Absent these recess appointments, the NLRB would have lost its three-member quorum and been unable to render any decisions or promulgate rules.

These appointments surely will antagonize Republicans and the business community, both of whom have recently battled the NLRB over a variety of issues.  Recess appointments are not subject to Senate review and they provide President Obama with an opportunity to pacify his labor constituency without the nasty political fight that certainly would have resulted during the confirmation process. Senate Republicans and the business community will undoubtedly seek to challenge the recess appointments.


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Requiring a High School Diploma Might Violate the ADA? It’s True.

Last month the Equal Employment Opportunity Commission (EEOC) posted an informal discussion letter on its website addressing the requirement of a high school diploma as it relates to jobs and job postings.  You might be wondering how requiring a high school diploma may violate a disability anti-discrimination statute such as the Americans with Disabilities Act (ADA).  A high school diploma requirement may run afoul to the scope and spirit of the ADA if the individual has a learning disability/impairment and is therefore restricted from a large pool of jobs that he or she could probably perform without a high school diploma.

From the informal discussion letter:

Under the ADA, a qualification standard, test, or other selection criterion, such as a high school diploma requirement, that screens out an individual or a class of individuals on the basis of a disability must be job related for the position in question and consistent with business necessity. A qualification standard is job related and consistent with business necessity if it accurately measures the ability to perform the job’s essential functions (i.e. its fundamental duties). Even where a challenged qualification standard, test, or other selection criterion is job related and consistent with business necessity, if it screens out an individual on the basis of disability, an employer must also demonstrate that the standard or criterion cannot be met, and the job cannot be performed, with a reasonable accommodation. See 42 U.S.C. § 12112(b)(6); 29 C.F.R. §§ 1630.10, 1630.15(b) and (c); 29 C.F.R. pt. 1630, app §§ 1630.10, 1630.15(b) and (c).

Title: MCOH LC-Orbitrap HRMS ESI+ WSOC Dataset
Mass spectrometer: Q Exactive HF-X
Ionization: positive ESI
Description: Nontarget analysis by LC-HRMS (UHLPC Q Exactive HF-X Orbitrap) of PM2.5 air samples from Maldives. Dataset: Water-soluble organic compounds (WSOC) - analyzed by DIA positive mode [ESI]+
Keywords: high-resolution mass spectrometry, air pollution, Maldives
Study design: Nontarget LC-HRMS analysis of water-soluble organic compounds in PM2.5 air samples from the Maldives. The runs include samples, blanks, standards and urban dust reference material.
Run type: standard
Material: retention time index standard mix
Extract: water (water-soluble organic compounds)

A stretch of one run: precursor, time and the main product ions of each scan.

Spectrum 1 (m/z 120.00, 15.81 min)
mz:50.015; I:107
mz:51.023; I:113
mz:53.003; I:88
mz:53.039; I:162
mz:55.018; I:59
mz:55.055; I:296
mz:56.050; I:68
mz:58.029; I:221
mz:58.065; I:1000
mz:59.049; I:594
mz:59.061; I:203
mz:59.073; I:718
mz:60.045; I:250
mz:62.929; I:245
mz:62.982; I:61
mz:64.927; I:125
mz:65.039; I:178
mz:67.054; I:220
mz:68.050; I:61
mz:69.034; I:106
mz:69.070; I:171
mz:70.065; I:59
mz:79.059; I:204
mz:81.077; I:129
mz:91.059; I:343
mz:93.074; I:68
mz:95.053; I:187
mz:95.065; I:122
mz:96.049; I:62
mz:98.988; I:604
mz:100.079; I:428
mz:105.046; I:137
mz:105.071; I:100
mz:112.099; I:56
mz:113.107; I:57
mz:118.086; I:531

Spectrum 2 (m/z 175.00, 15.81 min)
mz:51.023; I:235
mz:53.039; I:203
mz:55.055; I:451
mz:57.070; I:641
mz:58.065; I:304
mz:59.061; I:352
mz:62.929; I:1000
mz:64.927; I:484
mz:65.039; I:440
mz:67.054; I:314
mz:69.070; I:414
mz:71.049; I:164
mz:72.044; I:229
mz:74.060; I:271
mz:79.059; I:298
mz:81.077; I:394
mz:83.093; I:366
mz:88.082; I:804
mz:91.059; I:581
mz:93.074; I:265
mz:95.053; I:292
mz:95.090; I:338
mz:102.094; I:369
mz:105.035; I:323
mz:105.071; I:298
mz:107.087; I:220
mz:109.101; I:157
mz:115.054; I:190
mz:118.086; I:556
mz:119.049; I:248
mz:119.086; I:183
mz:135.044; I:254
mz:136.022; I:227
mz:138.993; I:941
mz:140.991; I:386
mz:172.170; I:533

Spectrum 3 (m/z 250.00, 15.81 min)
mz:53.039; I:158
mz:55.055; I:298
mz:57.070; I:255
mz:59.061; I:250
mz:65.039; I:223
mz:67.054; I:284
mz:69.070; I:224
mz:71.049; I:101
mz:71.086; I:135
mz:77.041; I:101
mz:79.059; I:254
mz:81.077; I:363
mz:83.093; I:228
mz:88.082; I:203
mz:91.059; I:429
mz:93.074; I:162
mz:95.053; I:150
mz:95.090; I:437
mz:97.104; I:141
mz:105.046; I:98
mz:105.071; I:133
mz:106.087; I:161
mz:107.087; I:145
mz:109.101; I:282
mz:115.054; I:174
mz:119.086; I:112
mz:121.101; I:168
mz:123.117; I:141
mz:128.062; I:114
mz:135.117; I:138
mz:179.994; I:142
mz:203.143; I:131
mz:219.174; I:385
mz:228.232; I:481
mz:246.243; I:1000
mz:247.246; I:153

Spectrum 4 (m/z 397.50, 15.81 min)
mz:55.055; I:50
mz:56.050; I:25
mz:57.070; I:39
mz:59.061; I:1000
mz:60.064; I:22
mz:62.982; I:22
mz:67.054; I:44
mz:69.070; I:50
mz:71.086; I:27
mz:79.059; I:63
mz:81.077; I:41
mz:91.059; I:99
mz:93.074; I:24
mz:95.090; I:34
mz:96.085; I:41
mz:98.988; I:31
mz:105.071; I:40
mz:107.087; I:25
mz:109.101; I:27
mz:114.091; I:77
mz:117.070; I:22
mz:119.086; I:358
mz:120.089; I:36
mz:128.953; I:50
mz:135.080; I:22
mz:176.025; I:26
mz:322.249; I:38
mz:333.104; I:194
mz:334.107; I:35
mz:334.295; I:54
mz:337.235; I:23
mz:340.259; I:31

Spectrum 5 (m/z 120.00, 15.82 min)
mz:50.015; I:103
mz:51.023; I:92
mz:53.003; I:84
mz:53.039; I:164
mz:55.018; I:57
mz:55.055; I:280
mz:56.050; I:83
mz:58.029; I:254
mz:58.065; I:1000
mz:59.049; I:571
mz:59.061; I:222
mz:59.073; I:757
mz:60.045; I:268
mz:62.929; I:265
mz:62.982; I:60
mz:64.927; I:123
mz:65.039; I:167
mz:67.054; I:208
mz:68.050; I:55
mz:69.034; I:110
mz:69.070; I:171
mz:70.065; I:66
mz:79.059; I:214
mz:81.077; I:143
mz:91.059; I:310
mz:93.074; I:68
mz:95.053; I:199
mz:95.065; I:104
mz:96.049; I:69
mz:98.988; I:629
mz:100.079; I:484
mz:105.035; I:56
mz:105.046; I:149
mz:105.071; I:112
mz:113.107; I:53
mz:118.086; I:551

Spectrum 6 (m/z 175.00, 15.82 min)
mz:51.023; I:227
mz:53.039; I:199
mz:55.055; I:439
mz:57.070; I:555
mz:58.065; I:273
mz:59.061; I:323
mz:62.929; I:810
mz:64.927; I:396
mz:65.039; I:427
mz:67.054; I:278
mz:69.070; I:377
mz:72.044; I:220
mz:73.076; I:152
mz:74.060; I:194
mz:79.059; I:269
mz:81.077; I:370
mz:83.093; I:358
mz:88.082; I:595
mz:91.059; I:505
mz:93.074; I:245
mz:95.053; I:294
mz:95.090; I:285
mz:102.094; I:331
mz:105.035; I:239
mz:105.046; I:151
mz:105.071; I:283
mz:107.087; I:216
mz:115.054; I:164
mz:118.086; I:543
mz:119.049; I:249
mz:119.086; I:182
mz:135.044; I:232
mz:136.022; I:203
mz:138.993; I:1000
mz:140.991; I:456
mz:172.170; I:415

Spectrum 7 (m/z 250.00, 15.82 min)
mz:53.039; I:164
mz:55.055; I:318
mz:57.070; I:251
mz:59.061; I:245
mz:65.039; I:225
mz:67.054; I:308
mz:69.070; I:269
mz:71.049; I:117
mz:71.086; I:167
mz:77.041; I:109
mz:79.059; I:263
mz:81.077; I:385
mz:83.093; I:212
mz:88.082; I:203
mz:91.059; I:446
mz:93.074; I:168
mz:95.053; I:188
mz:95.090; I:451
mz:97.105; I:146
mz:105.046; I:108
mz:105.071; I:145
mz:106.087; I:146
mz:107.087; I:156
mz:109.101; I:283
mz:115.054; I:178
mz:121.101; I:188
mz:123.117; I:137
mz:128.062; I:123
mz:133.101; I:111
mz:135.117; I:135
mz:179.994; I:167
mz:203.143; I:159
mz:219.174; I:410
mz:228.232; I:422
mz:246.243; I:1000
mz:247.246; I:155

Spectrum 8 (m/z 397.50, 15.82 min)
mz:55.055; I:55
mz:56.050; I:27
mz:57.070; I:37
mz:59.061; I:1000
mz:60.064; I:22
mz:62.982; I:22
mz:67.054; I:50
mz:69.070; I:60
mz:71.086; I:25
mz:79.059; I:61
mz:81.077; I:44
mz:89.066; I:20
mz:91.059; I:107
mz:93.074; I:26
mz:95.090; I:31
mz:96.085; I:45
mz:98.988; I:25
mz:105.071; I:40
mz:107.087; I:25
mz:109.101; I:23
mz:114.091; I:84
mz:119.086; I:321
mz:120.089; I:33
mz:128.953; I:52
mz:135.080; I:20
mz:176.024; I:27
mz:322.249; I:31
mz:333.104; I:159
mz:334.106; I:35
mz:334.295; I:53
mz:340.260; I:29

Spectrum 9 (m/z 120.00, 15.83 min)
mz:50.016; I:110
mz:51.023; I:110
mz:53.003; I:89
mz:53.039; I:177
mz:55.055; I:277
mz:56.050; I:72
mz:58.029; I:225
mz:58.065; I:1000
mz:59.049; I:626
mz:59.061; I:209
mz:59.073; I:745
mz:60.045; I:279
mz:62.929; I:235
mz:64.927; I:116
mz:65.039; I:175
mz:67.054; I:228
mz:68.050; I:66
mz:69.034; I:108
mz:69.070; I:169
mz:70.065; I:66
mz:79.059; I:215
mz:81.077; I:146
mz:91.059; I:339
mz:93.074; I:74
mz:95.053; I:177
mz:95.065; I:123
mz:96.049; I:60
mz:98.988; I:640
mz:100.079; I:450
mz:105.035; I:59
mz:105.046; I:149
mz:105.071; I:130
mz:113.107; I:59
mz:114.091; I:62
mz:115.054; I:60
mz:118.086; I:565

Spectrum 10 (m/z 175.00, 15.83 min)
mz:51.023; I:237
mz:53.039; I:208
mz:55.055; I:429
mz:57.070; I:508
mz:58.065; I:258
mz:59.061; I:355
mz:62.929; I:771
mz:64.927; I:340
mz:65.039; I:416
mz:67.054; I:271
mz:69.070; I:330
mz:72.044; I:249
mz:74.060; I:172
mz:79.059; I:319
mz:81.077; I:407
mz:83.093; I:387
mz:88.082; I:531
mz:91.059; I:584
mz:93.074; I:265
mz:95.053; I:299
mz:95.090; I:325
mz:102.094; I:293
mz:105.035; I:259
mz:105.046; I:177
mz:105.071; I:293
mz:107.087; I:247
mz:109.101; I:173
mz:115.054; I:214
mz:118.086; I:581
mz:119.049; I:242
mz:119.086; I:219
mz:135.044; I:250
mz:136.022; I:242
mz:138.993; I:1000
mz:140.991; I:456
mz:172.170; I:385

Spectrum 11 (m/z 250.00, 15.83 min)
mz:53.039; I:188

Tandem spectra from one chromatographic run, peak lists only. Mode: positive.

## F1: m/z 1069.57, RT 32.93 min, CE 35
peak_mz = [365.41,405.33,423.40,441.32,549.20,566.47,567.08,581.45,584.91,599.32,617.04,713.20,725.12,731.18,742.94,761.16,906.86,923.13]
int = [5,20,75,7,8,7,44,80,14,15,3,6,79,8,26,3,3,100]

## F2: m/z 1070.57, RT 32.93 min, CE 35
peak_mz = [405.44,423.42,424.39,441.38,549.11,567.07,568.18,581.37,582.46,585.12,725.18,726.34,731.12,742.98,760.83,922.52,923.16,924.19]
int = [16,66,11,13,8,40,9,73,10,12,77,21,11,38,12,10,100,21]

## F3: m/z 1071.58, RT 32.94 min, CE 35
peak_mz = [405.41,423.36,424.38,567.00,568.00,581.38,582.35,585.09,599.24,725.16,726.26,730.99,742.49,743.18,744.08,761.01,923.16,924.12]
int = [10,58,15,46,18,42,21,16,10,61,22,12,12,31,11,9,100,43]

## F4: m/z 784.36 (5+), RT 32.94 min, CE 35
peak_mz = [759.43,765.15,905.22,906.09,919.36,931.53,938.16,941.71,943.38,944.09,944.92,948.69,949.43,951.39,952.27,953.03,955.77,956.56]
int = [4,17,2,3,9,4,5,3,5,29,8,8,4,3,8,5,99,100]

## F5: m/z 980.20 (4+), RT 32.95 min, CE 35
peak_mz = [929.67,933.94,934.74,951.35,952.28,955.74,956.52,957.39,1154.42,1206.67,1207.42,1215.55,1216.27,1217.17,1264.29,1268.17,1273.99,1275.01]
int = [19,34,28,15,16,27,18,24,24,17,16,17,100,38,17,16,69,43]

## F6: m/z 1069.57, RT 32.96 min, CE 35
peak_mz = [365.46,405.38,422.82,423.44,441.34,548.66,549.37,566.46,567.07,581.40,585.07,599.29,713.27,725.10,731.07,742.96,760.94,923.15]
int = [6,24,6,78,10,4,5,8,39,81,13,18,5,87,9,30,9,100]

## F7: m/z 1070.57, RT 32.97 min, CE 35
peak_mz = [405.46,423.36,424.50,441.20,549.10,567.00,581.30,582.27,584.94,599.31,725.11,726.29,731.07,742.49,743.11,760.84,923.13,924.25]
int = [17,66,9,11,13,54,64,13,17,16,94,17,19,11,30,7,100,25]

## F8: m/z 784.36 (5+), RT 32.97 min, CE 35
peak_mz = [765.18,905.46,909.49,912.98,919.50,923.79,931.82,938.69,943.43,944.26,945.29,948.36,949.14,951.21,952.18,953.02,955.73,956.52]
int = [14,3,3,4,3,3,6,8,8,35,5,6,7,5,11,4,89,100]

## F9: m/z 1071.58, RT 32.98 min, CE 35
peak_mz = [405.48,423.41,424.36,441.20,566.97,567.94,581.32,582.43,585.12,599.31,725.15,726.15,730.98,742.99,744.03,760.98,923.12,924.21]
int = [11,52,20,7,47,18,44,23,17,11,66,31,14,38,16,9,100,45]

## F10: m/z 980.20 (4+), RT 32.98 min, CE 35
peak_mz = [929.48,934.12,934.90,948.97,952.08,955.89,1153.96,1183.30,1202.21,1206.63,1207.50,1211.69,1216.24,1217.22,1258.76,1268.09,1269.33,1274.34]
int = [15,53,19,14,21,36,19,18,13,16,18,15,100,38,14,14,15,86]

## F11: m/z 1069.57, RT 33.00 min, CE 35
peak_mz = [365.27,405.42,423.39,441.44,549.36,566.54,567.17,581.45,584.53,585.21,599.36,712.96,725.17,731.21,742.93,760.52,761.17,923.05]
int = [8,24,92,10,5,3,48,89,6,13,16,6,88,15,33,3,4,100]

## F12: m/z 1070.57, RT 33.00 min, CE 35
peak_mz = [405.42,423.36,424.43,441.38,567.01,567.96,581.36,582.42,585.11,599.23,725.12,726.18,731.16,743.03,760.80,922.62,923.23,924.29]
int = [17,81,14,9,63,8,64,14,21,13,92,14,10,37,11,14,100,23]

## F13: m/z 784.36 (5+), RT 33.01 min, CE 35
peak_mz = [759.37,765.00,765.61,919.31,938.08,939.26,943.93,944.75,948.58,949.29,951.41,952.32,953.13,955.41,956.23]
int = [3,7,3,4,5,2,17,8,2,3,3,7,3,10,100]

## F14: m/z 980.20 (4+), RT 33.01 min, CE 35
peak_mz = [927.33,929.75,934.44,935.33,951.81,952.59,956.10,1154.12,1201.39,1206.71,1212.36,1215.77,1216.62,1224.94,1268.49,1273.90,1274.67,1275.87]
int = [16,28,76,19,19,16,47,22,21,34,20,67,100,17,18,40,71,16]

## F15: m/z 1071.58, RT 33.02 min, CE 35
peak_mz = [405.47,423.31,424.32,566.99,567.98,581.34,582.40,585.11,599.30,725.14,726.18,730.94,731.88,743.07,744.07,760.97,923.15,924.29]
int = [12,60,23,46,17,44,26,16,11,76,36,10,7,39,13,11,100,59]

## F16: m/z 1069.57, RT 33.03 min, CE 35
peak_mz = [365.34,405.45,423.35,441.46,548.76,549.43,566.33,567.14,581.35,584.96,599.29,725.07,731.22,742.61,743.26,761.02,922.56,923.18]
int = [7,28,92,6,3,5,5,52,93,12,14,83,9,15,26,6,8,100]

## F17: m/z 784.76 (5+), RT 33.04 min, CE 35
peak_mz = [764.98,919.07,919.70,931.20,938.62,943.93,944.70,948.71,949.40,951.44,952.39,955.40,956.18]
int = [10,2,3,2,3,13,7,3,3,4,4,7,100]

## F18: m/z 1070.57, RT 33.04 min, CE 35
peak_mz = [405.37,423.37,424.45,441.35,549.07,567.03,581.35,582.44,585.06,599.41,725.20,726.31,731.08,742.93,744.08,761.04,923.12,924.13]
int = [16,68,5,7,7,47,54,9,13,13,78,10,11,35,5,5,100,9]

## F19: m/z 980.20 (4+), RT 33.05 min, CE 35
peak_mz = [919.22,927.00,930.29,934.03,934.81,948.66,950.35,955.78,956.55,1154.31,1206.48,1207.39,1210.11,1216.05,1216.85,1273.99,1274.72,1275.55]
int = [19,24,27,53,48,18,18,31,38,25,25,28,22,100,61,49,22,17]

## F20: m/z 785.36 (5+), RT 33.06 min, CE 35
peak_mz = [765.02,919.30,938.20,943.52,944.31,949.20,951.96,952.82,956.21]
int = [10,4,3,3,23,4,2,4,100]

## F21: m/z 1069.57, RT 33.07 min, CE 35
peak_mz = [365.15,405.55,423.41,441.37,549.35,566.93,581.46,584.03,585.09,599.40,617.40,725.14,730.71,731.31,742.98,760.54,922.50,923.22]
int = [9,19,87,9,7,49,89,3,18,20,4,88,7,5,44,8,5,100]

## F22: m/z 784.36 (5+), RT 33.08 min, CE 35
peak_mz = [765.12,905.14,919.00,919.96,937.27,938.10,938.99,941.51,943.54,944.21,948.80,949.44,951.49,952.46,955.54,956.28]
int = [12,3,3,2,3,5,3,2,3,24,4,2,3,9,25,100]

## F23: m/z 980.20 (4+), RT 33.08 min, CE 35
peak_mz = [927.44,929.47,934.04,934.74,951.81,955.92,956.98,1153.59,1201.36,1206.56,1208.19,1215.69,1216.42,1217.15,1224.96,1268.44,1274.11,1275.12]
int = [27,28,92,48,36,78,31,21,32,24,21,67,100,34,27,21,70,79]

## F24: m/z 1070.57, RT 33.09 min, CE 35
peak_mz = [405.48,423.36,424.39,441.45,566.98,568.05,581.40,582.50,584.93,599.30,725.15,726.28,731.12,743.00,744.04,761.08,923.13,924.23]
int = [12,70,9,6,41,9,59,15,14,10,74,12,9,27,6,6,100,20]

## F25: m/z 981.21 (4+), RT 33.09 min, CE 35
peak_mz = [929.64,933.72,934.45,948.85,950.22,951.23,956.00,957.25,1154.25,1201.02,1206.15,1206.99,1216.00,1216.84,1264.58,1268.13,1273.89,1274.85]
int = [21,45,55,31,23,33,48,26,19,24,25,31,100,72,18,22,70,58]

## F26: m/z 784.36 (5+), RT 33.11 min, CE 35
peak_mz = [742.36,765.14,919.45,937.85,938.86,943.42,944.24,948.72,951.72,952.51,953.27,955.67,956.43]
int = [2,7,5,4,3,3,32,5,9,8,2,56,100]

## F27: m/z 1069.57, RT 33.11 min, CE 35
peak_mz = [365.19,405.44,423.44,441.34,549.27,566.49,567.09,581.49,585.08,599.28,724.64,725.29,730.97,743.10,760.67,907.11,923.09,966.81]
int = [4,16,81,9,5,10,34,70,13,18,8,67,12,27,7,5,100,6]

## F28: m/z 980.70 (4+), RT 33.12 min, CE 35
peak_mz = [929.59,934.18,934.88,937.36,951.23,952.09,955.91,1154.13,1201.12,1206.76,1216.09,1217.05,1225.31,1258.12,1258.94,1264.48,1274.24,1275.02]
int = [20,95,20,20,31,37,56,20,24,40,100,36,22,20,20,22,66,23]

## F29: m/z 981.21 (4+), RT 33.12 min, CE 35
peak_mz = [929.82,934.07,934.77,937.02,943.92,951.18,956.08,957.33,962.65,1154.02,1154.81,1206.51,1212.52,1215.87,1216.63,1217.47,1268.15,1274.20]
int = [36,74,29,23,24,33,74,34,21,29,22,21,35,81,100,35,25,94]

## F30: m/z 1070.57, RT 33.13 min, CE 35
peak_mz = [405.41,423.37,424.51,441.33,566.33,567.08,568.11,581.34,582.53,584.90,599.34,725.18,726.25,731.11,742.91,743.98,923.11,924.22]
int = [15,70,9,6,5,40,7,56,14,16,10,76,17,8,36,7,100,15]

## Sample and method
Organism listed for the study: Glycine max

Thus, if an employer adopts a high school diploma requirement for a job, and that requirement “screens out” an individual who is unable to graduate because of a learning disability that meets the ADA’s definition of “disability,” the employer may not apply the standard unless it can demonstrate that the diploma requirement is job related and consistent with business necessity. The employer will not be able to make this showing, for example, if the functions in question can easily be performed by someone who does not have a diploma.

However, there will obviously be a large pool of jobs that meet the “consistent with business necessity” requirement such as jobs as doctors, pharmacists, nurses, etc.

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Confusion Causes Delay for Requirement for NLRB Posting until January 31, 2012

The National Labor Relations Board (NLRB) has postponed the implementation date for its new rule requiring the posting of employees’ rights under the National Labor Relations Act by more than two months. The effective date of the posting rule is now January 31, 2012 — moved from November 14, 2011.

No other changes in the rule, or in the form or content of the notice, will be made, the NLRB stated.

According to the NLRB, the posting date was delayed in order to allow for enhanced education and outreach to employers, particularly those who operate small- and medium-sized businesses. The decision followed queries from businesses and trade organizations indicating uncertainty about which businesses fall under the NLRB’s jurisdiction.

Most private sector employers will be required to post the 11-by-17-inch notice of employee rights under the National Labor Relations Act (NLRA). The requirement applies to most private employers who are subject to the NLRA. Workplaces with or without union representation are included. There are some narrow exceptions, however, particularly for employers with small gross annual business volume.